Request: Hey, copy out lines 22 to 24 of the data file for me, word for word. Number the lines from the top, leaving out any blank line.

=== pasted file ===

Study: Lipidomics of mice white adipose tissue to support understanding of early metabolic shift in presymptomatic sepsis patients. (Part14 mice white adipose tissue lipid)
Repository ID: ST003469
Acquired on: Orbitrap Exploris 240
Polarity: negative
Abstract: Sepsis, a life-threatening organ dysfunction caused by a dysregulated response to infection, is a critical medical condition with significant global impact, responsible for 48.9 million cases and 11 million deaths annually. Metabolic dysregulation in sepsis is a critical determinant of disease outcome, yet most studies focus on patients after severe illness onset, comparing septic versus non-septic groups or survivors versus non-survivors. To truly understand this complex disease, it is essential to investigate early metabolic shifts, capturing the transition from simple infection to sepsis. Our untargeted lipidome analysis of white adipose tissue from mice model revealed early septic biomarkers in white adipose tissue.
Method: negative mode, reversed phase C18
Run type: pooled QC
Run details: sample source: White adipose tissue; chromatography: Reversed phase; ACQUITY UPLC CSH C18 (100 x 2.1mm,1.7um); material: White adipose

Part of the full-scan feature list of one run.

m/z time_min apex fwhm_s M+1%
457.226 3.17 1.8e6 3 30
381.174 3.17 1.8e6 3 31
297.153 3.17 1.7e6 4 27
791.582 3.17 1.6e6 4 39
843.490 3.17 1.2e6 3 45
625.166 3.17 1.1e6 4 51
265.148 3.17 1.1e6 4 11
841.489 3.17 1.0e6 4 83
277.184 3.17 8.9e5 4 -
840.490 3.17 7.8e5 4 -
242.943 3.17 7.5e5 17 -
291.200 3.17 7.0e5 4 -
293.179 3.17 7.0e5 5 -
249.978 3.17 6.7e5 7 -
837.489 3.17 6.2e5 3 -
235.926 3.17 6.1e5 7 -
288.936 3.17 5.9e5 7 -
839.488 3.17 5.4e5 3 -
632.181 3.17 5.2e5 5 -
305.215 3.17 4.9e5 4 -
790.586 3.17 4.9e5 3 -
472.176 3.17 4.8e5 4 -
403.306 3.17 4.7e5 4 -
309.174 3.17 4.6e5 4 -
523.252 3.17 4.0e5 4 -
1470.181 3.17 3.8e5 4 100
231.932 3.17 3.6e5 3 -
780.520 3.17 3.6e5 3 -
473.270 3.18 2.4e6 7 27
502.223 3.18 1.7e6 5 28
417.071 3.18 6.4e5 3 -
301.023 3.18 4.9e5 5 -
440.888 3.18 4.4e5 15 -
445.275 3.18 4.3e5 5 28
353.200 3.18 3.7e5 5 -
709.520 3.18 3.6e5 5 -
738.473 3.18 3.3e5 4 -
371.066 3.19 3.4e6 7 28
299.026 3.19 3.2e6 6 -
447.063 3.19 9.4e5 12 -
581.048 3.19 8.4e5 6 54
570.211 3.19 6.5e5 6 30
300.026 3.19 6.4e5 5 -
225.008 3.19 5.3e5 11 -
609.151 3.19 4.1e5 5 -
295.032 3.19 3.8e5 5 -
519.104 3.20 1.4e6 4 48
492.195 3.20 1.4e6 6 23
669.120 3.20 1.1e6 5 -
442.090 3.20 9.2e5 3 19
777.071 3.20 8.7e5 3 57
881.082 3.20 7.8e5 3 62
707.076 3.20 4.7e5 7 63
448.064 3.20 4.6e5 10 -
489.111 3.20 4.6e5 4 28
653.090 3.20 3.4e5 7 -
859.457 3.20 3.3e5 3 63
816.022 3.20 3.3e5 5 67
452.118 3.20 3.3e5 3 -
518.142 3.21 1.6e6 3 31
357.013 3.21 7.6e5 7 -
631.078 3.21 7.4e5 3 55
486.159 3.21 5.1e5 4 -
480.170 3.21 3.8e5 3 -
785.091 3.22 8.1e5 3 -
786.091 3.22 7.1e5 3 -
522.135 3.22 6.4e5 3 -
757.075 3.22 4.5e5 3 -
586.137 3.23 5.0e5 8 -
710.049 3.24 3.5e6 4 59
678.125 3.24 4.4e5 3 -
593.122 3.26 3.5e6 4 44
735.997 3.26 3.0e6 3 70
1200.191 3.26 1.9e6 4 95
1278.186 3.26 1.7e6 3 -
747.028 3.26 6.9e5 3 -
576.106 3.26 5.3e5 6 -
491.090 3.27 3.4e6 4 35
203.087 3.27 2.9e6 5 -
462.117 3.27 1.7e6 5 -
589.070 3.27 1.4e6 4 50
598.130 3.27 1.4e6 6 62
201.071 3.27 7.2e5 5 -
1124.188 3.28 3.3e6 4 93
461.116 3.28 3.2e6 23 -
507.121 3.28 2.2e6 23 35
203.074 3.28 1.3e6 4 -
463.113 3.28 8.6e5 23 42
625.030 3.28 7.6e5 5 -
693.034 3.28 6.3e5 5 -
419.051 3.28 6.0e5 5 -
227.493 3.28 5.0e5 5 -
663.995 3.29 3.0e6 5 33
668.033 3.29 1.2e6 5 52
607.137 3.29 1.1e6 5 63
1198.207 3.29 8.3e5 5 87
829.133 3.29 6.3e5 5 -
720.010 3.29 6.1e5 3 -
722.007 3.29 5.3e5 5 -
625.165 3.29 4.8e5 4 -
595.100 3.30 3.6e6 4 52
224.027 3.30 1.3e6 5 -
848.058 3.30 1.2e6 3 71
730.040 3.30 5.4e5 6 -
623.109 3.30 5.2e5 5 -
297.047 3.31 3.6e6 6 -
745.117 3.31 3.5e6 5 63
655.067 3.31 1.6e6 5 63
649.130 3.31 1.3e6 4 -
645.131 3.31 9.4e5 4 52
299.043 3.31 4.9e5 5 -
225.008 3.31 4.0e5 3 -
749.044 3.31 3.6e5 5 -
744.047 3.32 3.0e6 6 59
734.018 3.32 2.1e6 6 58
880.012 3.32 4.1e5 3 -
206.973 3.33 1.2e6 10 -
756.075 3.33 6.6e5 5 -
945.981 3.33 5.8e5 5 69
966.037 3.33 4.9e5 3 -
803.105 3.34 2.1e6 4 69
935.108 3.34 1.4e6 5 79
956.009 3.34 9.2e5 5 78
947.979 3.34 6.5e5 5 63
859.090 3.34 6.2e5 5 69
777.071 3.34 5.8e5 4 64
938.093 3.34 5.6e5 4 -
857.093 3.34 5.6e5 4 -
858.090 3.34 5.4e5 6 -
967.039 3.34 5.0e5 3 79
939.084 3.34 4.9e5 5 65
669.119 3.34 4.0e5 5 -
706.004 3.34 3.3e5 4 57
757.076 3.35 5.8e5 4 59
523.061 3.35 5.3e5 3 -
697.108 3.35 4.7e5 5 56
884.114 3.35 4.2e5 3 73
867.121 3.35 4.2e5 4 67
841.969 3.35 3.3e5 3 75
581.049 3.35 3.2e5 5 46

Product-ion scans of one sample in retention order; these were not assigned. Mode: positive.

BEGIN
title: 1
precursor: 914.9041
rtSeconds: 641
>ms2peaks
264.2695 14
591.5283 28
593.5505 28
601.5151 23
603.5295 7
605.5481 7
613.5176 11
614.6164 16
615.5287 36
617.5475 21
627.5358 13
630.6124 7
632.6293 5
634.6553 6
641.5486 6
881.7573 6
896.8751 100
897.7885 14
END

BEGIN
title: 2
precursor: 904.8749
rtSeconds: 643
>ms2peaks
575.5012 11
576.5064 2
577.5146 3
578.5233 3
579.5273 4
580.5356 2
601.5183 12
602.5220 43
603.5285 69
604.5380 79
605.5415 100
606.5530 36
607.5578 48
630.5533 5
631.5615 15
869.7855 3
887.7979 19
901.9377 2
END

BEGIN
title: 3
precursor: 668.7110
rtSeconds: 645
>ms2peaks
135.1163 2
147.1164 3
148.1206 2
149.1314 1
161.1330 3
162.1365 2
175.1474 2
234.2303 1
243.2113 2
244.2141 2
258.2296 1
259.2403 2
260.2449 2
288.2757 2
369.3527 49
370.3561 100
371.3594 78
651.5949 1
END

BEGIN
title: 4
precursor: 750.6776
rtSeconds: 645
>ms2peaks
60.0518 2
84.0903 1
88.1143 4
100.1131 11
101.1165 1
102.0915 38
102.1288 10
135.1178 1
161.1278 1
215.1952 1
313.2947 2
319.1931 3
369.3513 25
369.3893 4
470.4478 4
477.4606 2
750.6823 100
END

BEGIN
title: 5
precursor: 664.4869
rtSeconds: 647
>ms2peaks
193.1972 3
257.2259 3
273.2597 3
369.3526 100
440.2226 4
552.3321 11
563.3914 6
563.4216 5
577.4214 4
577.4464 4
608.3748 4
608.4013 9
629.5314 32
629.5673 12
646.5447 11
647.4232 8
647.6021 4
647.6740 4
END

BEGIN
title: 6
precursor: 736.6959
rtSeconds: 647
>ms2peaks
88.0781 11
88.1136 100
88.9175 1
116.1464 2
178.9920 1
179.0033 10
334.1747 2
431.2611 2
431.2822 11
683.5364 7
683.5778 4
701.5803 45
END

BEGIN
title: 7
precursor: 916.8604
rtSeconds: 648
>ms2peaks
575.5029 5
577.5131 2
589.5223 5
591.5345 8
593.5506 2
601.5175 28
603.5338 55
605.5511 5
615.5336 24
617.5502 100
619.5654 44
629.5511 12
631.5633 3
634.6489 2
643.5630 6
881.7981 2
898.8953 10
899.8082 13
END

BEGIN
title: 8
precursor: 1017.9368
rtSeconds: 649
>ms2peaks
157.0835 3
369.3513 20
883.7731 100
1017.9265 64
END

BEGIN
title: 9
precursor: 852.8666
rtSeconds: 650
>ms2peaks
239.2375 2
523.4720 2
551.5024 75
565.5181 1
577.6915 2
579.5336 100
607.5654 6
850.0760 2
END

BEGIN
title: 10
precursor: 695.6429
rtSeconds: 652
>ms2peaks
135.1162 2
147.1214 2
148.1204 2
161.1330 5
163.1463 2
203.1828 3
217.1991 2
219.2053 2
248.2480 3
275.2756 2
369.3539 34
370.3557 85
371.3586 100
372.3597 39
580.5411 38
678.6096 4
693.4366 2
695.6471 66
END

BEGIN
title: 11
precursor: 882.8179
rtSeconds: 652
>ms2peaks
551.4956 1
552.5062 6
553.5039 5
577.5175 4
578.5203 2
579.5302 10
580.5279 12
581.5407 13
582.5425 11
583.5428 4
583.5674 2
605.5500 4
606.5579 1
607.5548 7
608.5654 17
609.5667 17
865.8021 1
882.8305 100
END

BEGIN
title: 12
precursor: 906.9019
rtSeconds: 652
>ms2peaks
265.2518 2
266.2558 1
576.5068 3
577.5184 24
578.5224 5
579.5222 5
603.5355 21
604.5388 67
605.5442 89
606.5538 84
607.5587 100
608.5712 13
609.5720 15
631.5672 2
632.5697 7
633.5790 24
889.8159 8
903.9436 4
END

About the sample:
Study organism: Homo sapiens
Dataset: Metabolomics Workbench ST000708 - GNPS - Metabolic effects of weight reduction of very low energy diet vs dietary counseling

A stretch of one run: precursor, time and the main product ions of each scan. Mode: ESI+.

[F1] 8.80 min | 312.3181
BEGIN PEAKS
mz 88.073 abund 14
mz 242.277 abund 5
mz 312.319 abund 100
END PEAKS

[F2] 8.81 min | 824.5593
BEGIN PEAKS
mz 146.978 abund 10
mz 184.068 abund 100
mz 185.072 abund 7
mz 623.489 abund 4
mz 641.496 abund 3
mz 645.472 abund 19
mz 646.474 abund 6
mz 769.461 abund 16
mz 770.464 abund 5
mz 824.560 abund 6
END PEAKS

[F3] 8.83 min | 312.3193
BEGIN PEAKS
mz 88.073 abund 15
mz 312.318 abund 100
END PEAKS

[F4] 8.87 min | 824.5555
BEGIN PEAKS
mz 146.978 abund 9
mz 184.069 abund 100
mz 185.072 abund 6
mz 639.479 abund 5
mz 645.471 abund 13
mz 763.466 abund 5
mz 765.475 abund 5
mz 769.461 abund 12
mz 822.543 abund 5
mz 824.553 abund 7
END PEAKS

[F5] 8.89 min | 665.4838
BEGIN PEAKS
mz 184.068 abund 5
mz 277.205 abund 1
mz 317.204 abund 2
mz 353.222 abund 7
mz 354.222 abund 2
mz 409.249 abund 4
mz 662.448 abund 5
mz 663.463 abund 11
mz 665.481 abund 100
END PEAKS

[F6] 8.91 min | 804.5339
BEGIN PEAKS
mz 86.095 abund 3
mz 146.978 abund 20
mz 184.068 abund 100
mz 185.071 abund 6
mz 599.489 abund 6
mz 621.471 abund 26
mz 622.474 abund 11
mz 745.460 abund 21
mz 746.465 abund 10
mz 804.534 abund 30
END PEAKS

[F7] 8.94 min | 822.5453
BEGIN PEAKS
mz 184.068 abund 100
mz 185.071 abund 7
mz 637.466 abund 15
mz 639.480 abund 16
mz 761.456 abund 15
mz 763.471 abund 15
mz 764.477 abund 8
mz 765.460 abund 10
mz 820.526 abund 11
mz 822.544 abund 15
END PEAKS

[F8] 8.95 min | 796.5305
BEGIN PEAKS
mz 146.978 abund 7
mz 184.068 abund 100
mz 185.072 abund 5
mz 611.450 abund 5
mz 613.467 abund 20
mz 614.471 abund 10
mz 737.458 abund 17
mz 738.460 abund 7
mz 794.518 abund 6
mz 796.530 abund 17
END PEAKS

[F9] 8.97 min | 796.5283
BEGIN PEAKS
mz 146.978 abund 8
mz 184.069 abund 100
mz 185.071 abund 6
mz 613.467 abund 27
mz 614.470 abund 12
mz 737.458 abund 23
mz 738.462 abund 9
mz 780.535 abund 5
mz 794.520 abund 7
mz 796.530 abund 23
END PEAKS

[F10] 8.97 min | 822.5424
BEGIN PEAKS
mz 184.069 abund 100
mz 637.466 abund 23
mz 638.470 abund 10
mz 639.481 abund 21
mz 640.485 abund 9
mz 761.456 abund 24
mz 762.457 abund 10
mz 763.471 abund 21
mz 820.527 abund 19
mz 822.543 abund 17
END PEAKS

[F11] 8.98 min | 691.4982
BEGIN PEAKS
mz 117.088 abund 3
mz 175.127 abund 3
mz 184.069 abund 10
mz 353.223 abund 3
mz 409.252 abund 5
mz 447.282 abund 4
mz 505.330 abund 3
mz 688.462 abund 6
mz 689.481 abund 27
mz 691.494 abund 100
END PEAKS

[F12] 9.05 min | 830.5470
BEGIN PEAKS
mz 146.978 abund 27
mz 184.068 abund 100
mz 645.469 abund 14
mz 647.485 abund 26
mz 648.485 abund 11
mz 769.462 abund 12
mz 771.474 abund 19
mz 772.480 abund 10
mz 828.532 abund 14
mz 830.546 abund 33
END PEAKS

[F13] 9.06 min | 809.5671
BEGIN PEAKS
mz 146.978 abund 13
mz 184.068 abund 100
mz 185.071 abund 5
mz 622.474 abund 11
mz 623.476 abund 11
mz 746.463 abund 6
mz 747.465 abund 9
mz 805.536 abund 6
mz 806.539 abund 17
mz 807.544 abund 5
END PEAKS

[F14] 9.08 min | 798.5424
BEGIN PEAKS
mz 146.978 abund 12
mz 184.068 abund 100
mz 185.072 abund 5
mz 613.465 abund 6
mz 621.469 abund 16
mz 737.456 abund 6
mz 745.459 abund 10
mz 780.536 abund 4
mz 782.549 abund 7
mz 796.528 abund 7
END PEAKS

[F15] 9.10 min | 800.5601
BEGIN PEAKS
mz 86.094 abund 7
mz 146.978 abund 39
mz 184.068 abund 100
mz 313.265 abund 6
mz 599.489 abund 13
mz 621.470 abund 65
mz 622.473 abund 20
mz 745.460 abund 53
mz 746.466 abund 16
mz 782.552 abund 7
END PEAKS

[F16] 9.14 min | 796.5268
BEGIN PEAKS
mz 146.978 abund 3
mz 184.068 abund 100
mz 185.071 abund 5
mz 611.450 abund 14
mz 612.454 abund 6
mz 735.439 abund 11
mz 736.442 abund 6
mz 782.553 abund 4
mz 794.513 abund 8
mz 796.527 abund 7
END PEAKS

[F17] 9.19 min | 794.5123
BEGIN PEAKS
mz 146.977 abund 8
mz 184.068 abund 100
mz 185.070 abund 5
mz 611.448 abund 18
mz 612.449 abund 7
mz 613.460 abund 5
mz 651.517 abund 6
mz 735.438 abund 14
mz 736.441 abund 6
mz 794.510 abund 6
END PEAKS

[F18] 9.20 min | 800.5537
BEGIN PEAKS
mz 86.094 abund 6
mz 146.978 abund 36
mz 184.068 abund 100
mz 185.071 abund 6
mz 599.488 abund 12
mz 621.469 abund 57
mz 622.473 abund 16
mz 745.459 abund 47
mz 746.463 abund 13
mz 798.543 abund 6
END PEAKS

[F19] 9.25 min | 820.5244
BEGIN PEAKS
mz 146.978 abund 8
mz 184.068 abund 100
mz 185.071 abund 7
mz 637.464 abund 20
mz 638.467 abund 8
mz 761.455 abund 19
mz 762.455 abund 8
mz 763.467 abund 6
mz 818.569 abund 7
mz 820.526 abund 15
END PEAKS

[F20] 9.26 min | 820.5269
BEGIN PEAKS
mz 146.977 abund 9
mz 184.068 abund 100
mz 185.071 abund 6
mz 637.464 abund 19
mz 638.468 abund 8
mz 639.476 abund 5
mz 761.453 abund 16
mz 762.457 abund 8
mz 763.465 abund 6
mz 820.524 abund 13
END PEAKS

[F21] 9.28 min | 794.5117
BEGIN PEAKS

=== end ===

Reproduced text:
291.200 3.17 7.0e5 4 -
293.179 3.17 7.0e5 5 -
249.978 3.17 6.7e5 7 -